People all over the world love rice. It’s an inexpensive and versatile food enjoyed by billions. However, this article was inspired by a rice bowl. After all, it's necessary to have something to hold the rice.

As I took the old rice bowl out of the cupboard, a flood of memories suddenly washed over me. I remember the day mom bought the small bowl. If you hold it up to the light, you can see the pattern of grains of rice that were pressed into the sides of the bowl before it was fired in the kiln. Once fired, the grains are burned up leaving small translucent spots in the bowl. It’s very clever.

Blue was my mother’s favorite color. So, of course, the bowls had to be blue. I let the flood of memories carry me back to San Francisco’s Chinatown on the warm, sunny day she bought the bowls. Well, it was warm by San Francisco standards. At that time we lived only a few hours’ drive from San Fran and liked to go there as often as possible. It really is a beautiful, world-class city.

The memories continued to flow. It was my only uncle, my dad’s younger brother, who first took us to Chinatown. He lived in the Bay Area most of his adult life, settling there and raising a family after WW2. He also made an excellent tour guide and knew all the best places to go. "I must take you to the North China Restaurant," he declared during one of our visits. I think that was my first visit to a truly authentic Chinese restaurant. It was located on the second floor of a rather nondescript building on a busy Chinatown street. I’ve never forgotten the sights and sounds of that place and the tantalizing aromas. After my uncle died, we continued to go there every time we visited San Fran.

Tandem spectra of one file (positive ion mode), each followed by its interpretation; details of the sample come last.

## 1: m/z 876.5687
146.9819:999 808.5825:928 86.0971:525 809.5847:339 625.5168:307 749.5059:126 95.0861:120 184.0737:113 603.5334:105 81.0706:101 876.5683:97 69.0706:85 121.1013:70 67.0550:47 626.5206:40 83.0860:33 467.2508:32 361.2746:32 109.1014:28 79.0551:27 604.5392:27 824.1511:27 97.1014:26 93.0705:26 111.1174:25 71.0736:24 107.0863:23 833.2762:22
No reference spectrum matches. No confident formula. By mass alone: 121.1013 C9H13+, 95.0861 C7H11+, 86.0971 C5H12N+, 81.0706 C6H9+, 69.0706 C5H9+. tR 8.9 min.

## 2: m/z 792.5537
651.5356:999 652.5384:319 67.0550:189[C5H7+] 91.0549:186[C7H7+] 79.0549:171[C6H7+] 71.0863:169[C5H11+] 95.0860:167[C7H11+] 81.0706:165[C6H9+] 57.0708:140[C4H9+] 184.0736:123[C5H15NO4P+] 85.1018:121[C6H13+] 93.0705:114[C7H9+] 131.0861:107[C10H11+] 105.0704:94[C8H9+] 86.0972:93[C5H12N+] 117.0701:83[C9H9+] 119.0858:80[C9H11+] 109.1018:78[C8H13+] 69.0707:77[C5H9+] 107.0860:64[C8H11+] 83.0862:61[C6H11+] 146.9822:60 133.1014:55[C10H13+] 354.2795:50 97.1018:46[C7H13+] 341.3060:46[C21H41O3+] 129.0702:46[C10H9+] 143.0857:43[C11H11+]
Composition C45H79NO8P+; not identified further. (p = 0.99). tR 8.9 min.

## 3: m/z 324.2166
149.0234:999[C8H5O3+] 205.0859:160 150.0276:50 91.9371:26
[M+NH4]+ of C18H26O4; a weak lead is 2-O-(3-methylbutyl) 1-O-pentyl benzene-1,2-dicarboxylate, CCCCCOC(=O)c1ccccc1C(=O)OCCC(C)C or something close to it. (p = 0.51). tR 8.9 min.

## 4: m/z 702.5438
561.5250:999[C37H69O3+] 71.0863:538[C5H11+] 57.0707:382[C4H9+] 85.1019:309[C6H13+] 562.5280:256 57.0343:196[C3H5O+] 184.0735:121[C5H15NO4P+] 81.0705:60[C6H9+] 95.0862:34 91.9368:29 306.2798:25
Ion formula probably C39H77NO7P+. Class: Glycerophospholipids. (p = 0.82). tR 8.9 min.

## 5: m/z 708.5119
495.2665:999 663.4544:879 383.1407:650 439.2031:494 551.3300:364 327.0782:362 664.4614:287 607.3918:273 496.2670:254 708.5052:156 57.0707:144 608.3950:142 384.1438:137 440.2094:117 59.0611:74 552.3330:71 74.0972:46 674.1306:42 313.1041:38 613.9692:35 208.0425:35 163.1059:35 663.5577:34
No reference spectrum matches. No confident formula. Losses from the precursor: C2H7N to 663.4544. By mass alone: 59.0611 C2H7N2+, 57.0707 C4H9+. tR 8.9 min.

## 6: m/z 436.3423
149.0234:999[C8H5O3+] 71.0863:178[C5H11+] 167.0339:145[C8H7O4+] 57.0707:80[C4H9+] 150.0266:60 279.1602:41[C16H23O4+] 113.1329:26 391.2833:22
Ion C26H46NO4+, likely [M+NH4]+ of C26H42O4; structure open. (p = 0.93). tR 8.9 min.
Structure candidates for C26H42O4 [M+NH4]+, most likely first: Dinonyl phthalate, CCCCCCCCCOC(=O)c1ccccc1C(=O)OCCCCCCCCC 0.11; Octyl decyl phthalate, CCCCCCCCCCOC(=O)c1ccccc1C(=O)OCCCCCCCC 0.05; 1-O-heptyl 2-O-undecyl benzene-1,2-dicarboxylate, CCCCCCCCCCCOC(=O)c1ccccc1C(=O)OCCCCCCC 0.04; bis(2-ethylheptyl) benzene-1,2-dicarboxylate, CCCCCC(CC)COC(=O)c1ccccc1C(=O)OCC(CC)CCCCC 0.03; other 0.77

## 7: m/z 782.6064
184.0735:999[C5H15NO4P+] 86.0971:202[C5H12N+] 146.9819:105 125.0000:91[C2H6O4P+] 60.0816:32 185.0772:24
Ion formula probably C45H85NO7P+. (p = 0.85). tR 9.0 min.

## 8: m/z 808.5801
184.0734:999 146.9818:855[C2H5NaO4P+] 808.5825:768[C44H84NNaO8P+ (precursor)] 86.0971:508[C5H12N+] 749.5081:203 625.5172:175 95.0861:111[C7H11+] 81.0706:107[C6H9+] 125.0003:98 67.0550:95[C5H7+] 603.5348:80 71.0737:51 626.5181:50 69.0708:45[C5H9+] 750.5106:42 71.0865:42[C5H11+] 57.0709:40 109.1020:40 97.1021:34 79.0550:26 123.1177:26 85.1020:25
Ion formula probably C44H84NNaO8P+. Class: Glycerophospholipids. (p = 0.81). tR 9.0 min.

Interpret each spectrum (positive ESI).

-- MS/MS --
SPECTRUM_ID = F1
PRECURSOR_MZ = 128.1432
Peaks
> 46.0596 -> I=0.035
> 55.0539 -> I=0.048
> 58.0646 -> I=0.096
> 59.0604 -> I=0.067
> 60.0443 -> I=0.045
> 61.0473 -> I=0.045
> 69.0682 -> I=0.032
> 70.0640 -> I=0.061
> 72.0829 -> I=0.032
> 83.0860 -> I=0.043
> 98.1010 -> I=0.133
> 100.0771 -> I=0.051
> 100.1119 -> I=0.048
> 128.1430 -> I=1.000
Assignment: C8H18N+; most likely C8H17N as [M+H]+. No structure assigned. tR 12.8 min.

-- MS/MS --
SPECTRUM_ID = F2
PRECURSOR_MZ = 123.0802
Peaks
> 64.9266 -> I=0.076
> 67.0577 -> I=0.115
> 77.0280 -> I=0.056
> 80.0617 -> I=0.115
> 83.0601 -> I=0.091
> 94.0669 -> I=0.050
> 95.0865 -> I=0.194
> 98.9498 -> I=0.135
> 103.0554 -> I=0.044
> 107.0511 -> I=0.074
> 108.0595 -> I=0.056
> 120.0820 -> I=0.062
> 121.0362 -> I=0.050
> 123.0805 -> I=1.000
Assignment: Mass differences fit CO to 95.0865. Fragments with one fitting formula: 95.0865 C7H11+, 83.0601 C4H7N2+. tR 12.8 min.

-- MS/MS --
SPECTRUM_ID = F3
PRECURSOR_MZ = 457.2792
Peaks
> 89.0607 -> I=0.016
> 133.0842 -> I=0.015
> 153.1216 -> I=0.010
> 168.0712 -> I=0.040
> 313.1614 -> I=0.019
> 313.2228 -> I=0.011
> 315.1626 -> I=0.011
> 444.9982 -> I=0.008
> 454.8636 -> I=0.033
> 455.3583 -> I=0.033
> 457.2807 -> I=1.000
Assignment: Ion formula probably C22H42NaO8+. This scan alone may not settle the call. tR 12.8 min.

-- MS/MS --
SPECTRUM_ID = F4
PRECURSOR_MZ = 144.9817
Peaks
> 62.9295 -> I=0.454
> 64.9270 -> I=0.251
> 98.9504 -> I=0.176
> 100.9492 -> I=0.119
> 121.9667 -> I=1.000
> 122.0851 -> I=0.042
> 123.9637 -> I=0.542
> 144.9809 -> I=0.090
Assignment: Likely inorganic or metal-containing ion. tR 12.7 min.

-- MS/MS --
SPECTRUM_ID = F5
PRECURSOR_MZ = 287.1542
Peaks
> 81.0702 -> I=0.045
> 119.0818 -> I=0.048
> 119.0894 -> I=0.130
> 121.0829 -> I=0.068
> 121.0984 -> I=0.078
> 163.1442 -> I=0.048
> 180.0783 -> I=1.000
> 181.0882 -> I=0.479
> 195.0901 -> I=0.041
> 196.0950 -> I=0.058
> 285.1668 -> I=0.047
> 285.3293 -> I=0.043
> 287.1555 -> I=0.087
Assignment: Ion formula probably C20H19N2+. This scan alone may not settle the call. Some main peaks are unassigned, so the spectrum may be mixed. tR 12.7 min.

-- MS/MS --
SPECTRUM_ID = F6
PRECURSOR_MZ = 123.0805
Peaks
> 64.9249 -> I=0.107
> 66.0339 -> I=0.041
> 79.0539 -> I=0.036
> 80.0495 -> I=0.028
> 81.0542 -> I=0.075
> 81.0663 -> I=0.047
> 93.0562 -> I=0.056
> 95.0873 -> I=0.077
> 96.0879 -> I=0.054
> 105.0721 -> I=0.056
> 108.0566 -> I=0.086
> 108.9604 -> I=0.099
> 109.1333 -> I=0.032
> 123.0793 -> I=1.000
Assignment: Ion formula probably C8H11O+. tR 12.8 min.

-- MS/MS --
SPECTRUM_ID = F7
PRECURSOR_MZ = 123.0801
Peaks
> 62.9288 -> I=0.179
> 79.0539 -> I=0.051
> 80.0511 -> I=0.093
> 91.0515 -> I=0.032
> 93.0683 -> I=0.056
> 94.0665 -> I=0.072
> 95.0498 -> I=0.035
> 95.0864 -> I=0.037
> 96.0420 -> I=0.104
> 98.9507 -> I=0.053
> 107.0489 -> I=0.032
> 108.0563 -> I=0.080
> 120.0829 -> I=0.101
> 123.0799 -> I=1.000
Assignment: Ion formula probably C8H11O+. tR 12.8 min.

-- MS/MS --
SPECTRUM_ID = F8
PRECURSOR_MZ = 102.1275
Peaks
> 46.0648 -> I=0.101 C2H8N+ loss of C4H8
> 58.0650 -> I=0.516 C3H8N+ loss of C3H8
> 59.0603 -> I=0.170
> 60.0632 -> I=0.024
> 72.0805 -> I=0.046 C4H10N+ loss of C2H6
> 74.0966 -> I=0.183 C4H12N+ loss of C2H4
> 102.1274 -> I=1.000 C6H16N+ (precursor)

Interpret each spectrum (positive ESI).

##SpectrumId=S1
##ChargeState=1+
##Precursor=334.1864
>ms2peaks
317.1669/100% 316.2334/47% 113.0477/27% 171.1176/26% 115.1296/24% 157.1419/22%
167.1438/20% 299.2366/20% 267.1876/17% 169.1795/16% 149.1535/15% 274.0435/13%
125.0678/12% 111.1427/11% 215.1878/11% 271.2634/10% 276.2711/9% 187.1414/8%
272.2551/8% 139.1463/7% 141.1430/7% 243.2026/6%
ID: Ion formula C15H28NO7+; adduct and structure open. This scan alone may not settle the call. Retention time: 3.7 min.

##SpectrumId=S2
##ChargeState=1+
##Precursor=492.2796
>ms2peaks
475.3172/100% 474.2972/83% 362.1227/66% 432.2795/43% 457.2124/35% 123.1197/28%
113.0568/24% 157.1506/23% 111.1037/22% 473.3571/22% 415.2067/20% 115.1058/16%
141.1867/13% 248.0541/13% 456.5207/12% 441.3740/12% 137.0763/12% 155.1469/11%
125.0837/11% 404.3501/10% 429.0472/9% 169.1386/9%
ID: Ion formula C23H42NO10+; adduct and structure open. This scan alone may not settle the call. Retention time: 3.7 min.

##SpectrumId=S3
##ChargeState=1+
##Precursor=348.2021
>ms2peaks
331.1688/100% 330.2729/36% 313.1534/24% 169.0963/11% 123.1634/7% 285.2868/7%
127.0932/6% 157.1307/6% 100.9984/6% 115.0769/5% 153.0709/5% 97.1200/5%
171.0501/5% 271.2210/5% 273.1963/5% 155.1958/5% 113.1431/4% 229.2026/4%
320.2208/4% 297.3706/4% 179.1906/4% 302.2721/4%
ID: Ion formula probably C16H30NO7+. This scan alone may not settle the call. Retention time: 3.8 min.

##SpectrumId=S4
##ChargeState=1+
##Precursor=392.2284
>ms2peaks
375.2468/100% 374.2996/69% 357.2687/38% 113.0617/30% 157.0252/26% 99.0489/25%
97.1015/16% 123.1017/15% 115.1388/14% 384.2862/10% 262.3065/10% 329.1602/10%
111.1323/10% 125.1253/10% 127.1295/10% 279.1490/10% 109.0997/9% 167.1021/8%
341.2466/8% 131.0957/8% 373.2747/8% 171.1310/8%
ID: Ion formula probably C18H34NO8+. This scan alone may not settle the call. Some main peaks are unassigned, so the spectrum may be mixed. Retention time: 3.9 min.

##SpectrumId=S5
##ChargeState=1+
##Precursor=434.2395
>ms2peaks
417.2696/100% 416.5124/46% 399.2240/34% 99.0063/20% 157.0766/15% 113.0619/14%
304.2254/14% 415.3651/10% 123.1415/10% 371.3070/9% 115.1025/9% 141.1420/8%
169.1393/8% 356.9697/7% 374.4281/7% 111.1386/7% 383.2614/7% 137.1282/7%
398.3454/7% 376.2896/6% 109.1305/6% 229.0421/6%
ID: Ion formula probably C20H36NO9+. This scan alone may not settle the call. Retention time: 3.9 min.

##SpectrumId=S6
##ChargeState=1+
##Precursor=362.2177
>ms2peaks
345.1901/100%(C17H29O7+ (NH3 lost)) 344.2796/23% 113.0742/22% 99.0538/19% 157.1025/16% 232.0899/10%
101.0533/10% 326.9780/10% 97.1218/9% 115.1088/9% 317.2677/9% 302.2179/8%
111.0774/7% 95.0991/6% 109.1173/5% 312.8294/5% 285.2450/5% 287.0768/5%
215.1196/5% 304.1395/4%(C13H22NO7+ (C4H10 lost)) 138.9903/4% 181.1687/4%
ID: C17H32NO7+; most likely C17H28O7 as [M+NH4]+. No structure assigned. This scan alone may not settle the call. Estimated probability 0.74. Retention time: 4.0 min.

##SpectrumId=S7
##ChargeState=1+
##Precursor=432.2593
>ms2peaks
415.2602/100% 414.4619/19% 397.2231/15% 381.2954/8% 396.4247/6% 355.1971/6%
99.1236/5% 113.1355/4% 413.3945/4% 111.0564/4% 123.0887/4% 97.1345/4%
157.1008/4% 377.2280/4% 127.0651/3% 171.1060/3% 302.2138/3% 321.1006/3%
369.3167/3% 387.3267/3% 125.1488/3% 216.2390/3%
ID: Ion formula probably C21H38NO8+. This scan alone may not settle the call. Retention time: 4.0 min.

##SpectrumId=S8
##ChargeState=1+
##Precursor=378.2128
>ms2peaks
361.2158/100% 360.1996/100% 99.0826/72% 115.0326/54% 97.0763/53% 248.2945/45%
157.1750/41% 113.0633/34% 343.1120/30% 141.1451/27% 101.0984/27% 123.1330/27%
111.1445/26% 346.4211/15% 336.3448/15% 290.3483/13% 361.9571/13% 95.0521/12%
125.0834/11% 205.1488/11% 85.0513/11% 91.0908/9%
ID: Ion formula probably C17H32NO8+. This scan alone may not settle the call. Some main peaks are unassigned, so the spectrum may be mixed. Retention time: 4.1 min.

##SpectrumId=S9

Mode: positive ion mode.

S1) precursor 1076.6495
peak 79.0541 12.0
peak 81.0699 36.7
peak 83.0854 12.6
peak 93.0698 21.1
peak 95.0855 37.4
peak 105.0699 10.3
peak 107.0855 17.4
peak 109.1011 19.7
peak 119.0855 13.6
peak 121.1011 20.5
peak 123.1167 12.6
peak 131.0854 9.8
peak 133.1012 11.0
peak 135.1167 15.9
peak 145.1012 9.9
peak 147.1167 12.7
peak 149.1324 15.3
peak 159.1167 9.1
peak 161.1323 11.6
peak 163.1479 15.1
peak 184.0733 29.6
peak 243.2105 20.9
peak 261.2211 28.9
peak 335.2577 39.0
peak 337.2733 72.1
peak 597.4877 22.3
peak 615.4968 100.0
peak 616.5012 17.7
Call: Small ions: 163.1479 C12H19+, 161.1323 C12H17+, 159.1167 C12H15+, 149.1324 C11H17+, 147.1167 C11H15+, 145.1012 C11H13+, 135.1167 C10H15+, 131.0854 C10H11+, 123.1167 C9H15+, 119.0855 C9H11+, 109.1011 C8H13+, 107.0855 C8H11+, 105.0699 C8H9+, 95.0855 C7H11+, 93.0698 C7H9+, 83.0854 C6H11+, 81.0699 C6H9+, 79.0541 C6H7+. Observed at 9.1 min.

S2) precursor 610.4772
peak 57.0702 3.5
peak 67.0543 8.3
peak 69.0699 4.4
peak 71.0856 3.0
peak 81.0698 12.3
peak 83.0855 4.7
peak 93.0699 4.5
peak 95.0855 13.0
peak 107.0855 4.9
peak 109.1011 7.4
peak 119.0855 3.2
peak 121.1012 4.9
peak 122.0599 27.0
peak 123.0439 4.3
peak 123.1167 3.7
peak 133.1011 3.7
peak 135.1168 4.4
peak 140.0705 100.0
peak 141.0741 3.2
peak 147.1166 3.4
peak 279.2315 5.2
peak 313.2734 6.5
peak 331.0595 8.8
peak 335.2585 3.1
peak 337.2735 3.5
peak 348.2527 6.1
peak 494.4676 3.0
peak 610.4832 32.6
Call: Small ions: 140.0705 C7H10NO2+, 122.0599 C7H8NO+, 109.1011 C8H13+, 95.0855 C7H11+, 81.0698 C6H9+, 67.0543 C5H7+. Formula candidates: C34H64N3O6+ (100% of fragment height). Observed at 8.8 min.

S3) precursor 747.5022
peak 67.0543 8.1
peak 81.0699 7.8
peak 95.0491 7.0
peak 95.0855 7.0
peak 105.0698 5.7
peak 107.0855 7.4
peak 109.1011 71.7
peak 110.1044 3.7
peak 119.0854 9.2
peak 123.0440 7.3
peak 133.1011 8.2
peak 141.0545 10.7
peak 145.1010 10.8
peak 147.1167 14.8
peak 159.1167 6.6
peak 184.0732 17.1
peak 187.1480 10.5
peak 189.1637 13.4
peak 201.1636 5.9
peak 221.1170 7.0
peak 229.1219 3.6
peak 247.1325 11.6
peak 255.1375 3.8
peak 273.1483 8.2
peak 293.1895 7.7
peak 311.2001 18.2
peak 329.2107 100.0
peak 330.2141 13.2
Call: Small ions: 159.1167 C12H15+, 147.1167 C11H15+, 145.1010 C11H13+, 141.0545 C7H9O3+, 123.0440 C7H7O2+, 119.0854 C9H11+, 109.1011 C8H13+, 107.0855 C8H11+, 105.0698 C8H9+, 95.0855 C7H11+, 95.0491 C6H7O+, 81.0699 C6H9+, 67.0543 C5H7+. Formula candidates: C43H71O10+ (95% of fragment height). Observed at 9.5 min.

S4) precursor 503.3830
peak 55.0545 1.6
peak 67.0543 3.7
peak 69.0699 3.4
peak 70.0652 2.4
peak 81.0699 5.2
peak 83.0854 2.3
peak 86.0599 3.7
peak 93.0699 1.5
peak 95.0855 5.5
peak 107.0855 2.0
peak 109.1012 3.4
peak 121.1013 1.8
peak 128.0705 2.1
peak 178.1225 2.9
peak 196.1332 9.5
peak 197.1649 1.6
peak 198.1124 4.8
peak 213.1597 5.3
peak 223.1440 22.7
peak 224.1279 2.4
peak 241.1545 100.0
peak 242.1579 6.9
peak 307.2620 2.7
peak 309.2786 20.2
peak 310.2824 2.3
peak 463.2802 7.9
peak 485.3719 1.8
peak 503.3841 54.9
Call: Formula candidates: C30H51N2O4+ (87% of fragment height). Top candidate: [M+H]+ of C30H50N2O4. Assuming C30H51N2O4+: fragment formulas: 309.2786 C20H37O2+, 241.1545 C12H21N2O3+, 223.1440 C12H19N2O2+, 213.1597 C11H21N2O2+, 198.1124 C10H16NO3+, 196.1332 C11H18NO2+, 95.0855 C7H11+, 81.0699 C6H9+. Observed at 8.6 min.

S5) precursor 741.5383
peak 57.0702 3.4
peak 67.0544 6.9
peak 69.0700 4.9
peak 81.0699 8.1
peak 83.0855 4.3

When mom bought the four bowls. I wasn’t particularly enamored with them. She picked out some Asian soup spoons as well. I remember thinking how difficult it was to eat soup from those big spoons. After a few laughs at our awkward attempts, we discovered that it’s best to sip the soup from the end of the spoon instead of the sides. We made a mess, but our Chinese waiter just smiled and went about his business like it was all in a day's work.

Learning to eat rice with chopsticks is another story altogether. I laughed out loud at the thought. Then I noticed a chip in the base of one of the bowls and on the rim of another. My feelings turned to chagrin. I wondered how that happened. I already knew the answer. Since I wasn't fond of them, I was never particularly careful handling the bowls. At least not until now. But the passage of time can change perspective. The bowls have become very beautiful. I've lost mom to memories, and I definitely didn’t want to lose the bowls. But I’ve come to that point in my life when it no longer makes sense to put things away for future occasions. Now I use the rice bowls just about every day. They make my breakfast oatmeal seem quite elegant. And if I stop to think about the history of the bowl in front of me, it quickly becomes a bowl full of memories. What a lovely way to begin the day.